|There are few conditions which should be satisfied for a column to be a Primary Key in a table. One of the conditions is that the Primary Key should contain a unique value for each record. So a table in RDBMS cannot be allowed to have duplicate values for two rows for the Primary Key attribute.||Unlike the Primary Key of a table in RDBMS, the Foreign Key can contain duplicate values. This allows having duplicate values for the rows of a table for the foreign key attribute.|
|The other condition of a column satisfying to be a Primary Key is that it should not contain Null values.||But the Foreign Key of a table in RDBMS can contain Null values.|
|A Primary Key is specified while defining the table and it is compulsory to define the Primary Key.||Unlike the Primary Key, there is no specific table definition for denoting a Key to be Foreign Key.|
|It is not possible to delete the Primary Key constraint from a Parent Table with the Foreign Key of the Child Table referring to it. So the Child Table needs to be deleted first before deleting the Parent table.||But if we need to delete the Foreign Key constraint in a table, it can be deleted from the Child Table even though it refers to the Primary Key of the Parent Table.
|The Primary Key is indexed automatically i.e. the Primary Key gets stored in an index for a table and this index helps in administering the requirement of uniqueness and because of this, the foreign key values are easily referred to the corresponding Primary Key values.||In the case of a Foreign Key, the indexes do not get created automatically and usually, the Database Administrator defines them.|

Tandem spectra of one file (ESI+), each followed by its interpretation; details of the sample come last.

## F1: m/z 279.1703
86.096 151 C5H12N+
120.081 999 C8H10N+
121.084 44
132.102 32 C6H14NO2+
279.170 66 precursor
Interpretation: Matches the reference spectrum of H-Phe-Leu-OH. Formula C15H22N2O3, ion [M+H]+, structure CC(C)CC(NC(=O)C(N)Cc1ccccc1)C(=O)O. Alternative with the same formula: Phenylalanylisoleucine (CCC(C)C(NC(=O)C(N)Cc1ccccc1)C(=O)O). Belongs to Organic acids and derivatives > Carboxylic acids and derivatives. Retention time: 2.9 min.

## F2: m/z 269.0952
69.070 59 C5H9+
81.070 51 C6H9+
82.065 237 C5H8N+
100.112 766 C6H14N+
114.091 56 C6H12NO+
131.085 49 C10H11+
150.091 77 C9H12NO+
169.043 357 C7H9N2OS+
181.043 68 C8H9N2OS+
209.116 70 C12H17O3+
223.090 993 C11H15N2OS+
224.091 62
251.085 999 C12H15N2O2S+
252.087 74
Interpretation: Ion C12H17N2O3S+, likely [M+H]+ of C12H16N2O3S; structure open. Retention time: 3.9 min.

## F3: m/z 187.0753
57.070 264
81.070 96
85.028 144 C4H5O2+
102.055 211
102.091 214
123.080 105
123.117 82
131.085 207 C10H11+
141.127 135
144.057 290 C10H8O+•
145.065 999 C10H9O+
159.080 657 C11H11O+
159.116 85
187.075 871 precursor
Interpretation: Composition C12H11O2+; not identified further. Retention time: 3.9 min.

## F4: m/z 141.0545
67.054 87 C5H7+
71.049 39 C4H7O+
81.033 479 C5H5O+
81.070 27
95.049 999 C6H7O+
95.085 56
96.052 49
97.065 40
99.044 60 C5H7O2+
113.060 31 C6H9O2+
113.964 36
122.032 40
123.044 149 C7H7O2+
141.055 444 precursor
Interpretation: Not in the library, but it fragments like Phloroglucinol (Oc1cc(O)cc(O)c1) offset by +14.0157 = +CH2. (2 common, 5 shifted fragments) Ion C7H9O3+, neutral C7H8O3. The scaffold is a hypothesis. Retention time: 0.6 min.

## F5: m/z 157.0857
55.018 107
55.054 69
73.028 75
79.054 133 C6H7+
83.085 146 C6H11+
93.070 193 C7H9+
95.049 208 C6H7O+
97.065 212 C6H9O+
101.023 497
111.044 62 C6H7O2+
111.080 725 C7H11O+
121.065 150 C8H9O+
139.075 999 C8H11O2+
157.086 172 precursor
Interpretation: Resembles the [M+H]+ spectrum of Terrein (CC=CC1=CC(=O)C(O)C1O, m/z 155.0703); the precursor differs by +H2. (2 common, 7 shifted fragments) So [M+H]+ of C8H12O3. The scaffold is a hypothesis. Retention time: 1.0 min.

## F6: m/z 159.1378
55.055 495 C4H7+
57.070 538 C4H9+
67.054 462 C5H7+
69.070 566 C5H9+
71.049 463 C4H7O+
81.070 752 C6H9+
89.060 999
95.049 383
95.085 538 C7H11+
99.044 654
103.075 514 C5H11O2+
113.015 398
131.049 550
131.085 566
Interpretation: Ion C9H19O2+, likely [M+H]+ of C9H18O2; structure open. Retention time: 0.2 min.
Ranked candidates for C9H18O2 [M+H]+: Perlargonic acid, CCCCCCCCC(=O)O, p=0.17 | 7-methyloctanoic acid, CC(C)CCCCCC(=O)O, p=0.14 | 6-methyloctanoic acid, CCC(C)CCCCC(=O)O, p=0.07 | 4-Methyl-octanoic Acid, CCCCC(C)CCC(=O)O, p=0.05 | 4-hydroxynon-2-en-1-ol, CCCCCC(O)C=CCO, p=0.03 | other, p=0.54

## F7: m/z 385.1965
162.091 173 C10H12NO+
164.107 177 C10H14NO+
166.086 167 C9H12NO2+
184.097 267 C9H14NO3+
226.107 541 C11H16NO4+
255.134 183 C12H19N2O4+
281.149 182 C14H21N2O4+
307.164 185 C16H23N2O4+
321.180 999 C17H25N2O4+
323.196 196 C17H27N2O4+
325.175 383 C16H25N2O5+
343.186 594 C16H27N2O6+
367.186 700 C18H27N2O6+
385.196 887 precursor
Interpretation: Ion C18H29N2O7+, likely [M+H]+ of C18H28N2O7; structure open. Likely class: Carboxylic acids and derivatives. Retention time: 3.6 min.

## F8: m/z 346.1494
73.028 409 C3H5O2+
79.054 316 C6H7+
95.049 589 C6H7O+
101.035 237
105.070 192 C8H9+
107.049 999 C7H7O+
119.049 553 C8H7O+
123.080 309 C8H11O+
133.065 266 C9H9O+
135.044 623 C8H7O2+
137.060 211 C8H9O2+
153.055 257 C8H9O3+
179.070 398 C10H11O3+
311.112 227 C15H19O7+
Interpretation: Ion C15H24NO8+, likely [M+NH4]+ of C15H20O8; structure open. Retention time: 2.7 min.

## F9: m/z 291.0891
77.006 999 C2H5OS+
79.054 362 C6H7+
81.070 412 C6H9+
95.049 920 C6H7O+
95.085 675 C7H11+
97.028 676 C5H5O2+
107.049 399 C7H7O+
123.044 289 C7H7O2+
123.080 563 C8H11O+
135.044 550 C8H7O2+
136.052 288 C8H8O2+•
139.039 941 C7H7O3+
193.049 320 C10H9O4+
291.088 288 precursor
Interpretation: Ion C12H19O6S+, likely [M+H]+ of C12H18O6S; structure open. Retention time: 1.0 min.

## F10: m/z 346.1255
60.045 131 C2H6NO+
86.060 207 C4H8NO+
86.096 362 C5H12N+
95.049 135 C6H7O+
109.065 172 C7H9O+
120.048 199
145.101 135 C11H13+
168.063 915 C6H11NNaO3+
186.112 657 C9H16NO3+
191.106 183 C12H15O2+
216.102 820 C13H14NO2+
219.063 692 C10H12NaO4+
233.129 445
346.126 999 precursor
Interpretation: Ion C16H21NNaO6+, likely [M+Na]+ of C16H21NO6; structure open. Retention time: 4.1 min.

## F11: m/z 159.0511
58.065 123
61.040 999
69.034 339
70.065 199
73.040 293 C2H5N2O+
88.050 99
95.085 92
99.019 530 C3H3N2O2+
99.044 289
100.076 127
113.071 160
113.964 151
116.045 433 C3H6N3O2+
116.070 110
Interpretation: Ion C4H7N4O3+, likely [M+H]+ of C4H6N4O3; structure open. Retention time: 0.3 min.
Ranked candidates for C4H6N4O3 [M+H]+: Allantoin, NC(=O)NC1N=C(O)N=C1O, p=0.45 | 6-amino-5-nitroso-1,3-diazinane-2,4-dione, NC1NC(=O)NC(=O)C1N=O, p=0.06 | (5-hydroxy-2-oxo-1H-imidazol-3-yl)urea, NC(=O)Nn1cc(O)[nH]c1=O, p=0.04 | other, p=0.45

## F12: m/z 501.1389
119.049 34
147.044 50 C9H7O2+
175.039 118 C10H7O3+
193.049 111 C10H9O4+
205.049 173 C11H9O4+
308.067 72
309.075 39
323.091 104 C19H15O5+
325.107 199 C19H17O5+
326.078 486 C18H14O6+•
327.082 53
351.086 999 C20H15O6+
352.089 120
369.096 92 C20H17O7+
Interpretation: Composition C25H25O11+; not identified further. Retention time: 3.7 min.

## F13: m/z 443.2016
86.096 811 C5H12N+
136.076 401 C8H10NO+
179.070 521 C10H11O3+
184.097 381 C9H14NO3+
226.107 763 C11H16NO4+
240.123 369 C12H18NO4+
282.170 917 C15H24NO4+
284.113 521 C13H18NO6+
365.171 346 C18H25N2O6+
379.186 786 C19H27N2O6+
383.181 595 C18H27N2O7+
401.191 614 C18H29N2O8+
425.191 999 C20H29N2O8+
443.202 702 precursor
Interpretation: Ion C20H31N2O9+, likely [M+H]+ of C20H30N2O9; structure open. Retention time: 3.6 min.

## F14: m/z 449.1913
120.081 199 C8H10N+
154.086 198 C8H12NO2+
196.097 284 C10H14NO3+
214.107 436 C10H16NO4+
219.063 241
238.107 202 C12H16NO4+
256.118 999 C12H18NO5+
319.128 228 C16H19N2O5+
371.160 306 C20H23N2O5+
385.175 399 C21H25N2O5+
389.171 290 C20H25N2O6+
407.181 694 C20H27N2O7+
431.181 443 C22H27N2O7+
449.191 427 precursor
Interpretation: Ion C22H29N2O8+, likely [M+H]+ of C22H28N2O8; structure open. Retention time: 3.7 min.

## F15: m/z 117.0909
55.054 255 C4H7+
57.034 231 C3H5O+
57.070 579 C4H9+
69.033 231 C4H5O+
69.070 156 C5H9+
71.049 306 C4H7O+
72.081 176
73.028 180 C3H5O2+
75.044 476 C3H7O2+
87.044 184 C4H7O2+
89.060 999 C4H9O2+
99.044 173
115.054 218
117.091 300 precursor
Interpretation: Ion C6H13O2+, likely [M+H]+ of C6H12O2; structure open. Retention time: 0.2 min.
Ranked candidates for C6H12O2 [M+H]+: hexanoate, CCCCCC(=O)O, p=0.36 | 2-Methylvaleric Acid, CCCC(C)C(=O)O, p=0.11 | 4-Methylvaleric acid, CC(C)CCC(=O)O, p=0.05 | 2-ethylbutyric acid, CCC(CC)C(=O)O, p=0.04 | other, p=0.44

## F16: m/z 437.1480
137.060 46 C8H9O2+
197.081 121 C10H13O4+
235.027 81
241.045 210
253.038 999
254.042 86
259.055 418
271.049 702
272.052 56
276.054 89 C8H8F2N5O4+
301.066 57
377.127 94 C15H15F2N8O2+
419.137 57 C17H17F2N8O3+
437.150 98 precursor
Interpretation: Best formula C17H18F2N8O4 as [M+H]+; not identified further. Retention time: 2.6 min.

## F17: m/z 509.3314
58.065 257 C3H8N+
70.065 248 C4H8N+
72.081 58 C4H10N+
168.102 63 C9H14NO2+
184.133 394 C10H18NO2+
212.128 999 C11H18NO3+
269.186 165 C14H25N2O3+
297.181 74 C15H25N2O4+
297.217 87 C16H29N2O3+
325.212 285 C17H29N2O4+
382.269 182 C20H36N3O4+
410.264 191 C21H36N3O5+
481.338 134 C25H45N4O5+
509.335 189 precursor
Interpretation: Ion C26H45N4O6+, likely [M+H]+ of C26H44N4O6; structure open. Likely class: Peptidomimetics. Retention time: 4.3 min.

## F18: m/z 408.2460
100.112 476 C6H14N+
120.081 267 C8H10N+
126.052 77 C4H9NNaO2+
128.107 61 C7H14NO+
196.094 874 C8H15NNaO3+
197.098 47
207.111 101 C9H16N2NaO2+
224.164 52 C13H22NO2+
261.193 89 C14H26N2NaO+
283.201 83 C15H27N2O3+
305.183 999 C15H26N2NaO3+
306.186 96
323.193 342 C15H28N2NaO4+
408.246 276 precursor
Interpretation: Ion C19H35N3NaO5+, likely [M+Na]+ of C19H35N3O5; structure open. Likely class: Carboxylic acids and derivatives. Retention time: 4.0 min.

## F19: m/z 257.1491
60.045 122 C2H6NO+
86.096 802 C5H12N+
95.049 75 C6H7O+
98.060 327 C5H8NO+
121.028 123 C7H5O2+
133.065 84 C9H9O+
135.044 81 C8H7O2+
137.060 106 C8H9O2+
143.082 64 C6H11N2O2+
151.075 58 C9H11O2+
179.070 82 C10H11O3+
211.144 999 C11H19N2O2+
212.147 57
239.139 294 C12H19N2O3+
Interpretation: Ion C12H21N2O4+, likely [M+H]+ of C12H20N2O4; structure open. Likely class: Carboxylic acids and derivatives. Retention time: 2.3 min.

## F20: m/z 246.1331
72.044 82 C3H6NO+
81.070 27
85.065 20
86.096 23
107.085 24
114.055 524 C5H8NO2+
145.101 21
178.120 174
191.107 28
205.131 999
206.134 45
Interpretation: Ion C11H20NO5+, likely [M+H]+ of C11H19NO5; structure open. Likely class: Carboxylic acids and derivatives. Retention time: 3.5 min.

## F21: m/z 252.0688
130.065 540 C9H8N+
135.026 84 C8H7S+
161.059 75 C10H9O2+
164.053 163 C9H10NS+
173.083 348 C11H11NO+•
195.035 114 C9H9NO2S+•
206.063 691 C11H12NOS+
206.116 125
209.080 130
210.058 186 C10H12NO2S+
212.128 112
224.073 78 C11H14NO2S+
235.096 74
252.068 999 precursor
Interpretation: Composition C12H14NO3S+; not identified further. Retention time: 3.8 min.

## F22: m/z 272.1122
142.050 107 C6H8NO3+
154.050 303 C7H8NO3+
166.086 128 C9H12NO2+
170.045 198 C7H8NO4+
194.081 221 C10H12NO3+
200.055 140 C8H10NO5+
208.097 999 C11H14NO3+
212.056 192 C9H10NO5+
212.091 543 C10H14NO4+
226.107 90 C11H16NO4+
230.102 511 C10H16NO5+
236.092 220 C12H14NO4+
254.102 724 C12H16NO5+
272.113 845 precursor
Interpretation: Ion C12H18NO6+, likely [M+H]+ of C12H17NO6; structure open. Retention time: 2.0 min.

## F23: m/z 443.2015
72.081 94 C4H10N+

The Primary and Foreign Keys not only implement different types of integrity but also create relationships among tables. The Primary and Foreign keys also ensure that the columns created for the relationship must contain matching values and unique records are maintained in the table. The Relational Database Management System works efficiently because of the presence of the Primary and the Foreign Key.
The Primary Key constraint helps in applying the data integrity automatically as it prevents from inserting or updating duplicate row of data. By using the key constraints also it prevents deleting the row from the primary key table from the parent table so that no such child records are created for which there is no parent record. Also when a row in reference to the primary key is deleted or updated in the parent table, the referential integrity is maintained by the Foreign Key. The Keys have a vital role in establishing links among the database tables and also within the table.
This is a guide to Primary Key vs Foreign Key. Here we discuss the Primary Key vs Foreign Key key differences with infographics and comparison table. You can also go through our other suggested articles to learn more –